CES too was the venue at which The Martian VR Experience—inspired by the Ridley Scott-directed feature film The Martian—was unveiled, featuring a set of episodic first-person adventures from the perspective of astronaut Mark Watney (Matt Damon’s character in The Martian). The VR project springs from a partnership among 20th Century Fox, Fox Innovation Lab, RSA Films, and The VR Company. Executive produced by Scott and directed by Robert Stromberg, this interactive, immersive adventure runs 15 to 20 minutes with viewers getting the chance to perform tasks as Watney strives to survive, buying time for his rescue. Viewers can fly onto the surface of Mars, steer at zero gravity through space, drive a rover and experience other key scenes from the hit film in a 360-degree VR environment. The Martian VR Experience will be available across tethered VR platforms in 2016.
Creating the sound for The Martian VR Experience was Drazen Bosnjak, founder/chief creative officer of Q Department (well known in the commercialmaking community) and its new VR sound technology company called Mach 1. Also showcased at the Sundance Film Festival, The Martian VR Experience represents Fox Innovation Lab’s first major commercial endeavor in virtual reality. The Lab brought Wild—The Experience (based on the feature film The Wild) to last year’s CES as a proof of concept.
Sundance too reflects an evolving landscape. This year the festival’s New Frontier section is showcasing some 30 VR projects.
To gain perspectives now that SHOOT has reached year 55, we sought feedback from a select group of industry execs relative to lessons learned from the past, where we are today, the promise of the future, and the daunting challenge of meshing art and commerce as well as entertainment and advertising. We posed the following survey questions:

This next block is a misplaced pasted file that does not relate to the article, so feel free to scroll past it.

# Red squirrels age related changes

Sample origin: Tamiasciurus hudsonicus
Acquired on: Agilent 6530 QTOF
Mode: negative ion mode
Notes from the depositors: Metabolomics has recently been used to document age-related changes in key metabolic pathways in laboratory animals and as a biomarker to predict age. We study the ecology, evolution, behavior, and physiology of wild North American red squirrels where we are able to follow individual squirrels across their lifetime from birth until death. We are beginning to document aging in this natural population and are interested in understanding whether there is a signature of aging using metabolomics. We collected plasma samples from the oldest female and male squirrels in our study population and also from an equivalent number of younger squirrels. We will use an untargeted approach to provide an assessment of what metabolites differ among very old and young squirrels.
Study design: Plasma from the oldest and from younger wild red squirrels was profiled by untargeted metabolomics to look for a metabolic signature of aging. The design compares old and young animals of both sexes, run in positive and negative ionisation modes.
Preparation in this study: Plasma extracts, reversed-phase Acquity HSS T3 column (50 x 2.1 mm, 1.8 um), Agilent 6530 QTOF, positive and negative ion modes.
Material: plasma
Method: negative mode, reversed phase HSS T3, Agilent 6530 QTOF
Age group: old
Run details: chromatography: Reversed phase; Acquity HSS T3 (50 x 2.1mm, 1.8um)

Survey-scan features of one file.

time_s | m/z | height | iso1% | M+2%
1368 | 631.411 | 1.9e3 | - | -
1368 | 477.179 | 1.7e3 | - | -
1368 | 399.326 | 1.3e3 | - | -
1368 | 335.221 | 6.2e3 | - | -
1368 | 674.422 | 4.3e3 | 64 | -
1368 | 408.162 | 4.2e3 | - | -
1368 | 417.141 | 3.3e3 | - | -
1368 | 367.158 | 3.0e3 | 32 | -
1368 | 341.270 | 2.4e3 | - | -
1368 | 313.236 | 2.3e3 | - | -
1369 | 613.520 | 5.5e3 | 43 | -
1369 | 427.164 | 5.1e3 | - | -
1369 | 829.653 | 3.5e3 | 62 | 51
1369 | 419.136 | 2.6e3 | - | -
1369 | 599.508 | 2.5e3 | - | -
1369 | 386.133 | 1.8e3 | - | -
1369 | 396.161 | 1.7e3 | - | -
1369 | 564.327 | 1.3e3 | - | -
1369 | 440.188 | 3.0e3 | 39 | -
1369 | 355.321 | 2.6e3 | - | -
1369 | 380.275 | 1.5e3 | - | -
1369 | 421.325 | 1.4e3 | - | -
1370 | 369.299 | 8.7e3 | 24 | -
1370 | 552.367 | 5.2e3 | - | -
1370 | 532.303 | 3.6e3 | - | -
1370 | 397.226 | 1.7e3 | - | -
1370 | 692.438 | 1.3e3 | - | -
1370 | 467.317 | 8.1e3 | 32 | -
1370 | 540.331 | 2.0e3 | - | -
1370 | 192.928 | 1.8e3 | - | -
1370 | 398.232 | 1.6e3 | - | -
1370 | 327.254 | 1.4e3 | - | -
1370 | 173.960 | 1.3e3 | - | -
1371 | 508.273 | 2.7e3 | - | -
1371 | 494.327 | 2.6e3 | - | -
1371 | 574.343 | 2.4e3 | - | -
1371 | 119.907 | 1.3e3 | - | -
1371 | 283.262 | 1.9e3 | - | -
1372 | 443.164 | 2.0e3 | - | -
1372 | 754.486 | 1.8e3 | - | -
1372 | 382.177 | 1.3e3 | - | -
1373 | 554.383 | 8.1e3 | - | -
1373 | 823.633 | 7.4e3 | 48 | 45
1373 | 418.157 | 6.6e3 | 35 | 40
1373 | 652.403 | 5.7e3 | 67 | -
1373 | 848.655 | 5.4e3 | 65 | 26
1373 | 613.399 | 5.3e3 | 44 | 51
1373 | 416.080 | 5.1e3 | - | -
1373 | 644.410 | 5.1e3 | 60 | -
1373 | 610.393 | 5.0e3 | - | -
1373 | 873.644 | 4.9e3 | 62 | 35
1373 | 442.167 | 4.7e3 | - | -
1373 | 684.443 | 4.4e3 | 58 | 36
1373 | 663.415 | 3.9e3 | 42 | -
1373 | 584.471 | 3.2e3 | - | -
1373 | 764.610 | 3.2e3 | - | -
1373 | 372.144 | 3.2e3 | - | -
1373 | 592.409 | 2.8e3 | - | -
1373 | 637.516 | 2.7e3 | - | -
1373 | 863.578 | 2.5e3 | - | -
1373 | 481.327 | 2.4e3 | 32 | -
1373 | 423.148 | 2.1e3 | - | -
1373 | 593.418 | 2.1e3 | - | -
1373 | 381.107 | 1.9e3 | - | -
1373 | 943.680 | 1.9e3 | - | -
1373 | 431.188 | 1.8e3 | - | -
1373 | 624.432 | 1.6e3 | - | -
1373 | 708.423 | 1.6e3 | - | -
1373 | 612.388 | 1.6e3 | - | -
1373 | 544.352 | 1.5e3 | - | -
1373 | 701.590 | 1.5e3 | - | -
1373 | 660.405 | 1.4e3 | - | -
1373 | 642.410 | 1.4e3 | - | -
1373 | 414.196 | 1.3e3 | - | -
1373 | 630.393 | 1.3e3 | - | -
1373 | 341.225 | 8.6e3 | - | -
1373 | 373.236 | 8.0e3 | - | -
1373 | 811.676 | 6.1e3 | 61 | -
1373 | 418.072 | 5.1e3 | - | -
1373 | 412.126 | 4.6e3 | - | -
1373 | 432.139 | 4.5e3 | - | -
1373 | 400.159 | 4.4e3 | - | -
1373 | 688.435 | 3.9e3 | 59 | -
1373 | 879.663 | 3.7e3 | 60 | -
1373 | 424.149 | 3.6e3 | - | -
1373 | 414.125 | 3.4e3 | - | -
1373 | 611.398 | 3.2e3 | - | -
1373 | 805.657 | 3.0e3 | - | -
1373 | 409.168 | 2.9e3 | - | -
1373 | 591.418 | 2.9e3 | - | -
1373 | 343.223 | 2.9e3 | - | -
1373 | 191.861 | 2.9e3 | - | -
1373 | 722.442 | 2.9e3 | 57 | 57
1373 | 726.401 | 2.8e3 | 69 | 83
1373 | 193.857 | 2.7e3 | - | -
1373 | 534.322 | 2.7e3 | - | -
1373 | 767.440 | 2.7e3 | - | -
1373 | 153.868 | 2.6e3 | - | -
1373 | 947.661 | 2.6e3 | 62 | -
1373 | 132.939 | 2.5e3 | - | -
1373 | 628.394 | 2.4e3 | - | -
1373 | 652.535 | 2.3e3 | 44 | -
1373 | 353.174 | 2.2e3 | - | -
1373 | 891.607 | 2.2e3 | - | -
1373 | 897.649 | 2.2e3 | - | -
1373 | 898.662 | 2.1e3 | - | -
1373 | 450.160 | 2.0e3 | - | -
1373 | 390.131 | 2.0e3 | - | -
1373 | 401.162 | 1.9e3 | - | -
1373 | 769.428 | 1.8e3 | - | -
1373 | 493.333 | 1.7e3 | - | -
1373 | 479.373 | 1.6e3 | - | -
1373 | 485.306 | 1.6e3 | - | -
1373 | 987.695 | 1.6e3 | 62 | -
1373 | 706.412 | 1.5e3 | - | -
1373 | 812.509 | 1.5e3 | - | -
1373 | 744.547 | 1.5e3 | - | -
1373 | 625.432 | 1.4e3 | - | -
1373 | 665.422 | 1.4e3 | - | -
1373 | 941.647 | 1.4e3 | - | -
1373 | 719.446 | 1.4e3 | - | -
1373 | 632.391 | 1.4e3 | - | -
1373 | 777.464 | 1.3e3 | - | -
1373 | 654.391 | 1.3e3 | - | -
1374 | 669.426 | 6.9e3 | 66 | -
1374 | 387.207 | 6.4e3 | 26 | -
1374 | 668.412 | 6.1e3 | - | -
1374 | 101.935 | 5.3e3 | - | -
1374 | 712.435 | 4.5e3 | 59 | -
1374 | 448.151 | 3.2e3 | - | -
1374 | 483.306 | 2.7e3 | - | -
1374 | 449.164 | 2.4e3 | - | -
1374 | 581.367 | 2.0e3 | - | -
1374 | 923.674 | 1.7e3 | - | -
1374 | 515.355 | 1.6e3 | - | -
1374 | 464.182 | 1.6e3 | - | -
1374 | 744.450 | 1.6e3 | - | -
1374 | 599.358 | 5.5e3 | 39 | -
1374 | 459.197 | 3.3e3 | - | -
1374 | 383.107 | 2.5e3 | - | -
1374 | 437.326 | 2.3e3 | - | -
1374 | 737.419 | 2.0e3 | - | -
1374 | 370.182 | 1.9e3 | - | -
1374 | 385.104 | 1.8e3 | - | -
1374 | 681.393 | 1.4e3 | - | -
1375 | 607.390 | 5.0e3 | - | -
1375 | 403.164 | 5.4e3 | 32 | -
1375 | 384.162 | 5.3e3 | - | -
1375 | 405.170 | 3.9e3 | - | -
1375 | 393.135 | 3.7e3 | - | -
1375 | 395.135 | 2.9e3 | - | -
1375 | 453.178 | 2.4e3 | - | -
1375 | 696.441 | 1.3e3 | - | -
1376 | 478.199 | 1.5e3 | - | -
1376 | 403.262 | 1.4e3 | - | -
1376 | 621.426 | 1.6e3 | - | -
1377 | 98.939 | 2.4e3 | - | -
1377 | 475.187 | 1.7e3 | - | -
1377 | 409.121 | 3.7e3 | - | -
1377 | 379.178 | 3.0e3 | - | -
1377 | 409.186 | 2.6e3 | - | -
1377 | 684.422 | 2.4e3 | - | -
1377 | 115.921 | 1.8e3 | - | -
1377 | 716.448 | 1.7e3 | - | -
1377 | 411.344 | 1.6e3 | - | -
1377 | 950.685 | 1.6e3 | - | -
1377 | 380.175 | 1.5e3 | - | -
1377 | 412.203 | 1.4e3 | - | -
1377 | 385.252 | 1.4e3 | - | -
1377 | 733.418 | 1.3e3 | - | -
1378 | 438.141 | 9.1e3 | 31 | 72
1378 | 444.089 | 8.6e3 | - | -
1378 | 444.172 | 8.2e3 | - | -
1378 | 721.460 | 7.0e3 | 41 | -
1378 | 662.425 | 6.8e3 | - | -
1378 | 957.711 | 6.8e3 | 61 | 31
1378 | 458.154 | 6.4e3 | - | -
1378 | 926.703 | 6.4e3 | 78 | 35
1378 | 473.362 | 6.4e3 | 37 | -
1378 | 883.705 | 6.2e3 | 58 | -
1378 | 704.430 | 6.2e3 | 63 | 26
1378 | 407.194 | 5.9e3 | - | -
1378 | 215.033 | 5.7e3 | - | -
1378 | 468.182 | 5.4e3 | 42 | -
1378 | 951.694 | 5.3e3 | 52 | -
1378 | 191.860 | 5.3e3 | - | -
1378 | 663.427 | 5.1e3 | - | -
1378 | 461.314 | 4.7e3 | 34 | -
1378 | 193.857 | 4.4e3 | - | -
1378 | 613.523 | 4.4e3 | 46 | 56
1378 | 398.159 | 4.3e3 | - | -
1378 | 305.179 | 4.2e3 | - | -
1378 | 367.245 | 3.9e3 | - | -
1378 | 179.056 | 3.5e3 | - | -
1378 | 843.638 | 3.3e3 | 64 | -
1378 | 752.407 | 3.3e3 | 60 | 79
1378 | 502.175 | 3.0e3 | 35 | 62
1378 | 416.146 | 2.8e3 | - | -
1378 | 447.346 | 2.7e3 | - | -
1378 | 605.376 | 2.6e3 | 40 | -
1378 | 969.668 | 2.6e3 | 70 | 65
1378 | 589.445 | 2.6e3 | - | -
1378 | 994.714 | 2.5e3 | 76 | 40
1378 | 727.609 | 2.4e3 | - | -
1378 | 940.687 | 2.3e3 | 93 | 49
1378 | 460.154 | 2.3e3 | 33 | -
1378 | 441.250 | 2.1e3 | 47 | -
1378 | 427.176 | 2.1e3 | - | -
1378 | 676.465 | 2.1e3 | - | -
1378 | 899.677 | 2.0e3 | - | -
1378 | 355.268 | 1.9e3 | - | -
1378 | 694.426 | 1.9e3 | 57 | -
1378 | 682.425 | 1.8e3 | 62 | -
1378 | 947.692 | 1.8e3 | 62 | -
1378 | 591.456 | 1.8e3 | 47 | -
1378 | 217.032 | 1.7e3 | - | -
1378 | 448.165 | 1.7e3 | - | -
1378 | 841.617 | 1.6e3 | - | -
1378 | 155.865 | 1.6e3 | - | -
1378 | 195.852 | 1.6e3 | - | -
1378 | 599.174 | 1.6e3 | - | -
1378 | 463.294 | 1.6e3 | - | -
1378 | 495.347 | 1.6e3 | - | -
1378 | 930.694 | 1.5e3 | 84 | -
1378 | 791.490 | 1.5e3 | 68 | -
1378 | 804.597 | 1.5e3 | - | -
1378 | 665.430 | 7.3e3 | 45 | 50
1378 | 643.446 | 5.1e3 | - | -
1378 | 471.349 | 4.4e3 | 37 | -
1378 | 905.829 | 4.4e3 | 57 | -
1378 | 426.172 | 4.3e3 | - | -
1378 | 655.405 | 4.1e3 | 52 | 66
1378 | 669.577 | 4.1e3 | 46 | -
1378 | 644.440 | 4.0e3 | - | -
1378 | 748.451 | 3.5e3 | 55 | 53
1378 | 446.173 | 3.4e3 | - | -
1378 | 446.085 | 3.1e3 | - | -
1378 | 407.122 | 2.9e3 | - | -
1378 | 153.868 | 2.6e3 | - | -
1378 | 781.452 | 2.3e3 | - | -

1) What industry developments and/or whose work over the years has had the greatest positive influence on you?
2) What change(s) in the business do you love and why? And, what change(s) in the business do you dislike and why?
3) How has your role evolved over the years? What do you like most about that evolution? What do you like least?
4) What lessons learned over the years carry the most relevance for your career and business today and in planning for the future?
5) Looking towards the future, what are the most pressing questions for which you are seeking answers as you look to evolve your career and your company? Responses can span such sectors as the economy, business, creative, technological, media.
6) What’s your New Year’s resolution, creatively speaking and/or from a business standpoint, for your own company and/or as an individual?
7) While it’s always precarious to predict the future, in your informed opinion what do you envision for the industry—creatively speaking and/or from a business standpoint—in 2016?
Click here to see and scroll thru the survey responses. Or click on NAME below.
|Andy Azula||Executive Creative Director||The Martin Agency|
|Don Block||Owner/Executive Producer||GARTNER|
|Sean Bryan||Chief Creative Officer||McCann New York|
|Jon Collins||Global President of Integrated Advertising||Framestore|
|Karen Costello||EVP, Executive Creative Director||Deutsch LA|
|Andreas Dahlqvist||Chief Creative Officer||Grey New York|
|Phillip Detchmendy||Executive Producer||RSA Films|
|Stephen Dickstein||Founder||MRS. BOND|
|Violaine Etienne||Founder/Executive Producer||Serial Pictures|
|Corinna Falusi||Chief Creative Officer||Ogilvy & Mather New York|
|Bonnie Goldfarb||CEO/Executive Producer||harvest films|
|Steve Golin||Founder, CEO||Anonymous Content|
|Paul Matthaeus||Founder/Chairman||Digital Kitchen|
|John Maxham||Chief Creative Officer||DDB Chicago|
|Matt Miller||Executive Creative Director||BBDO San Francisco|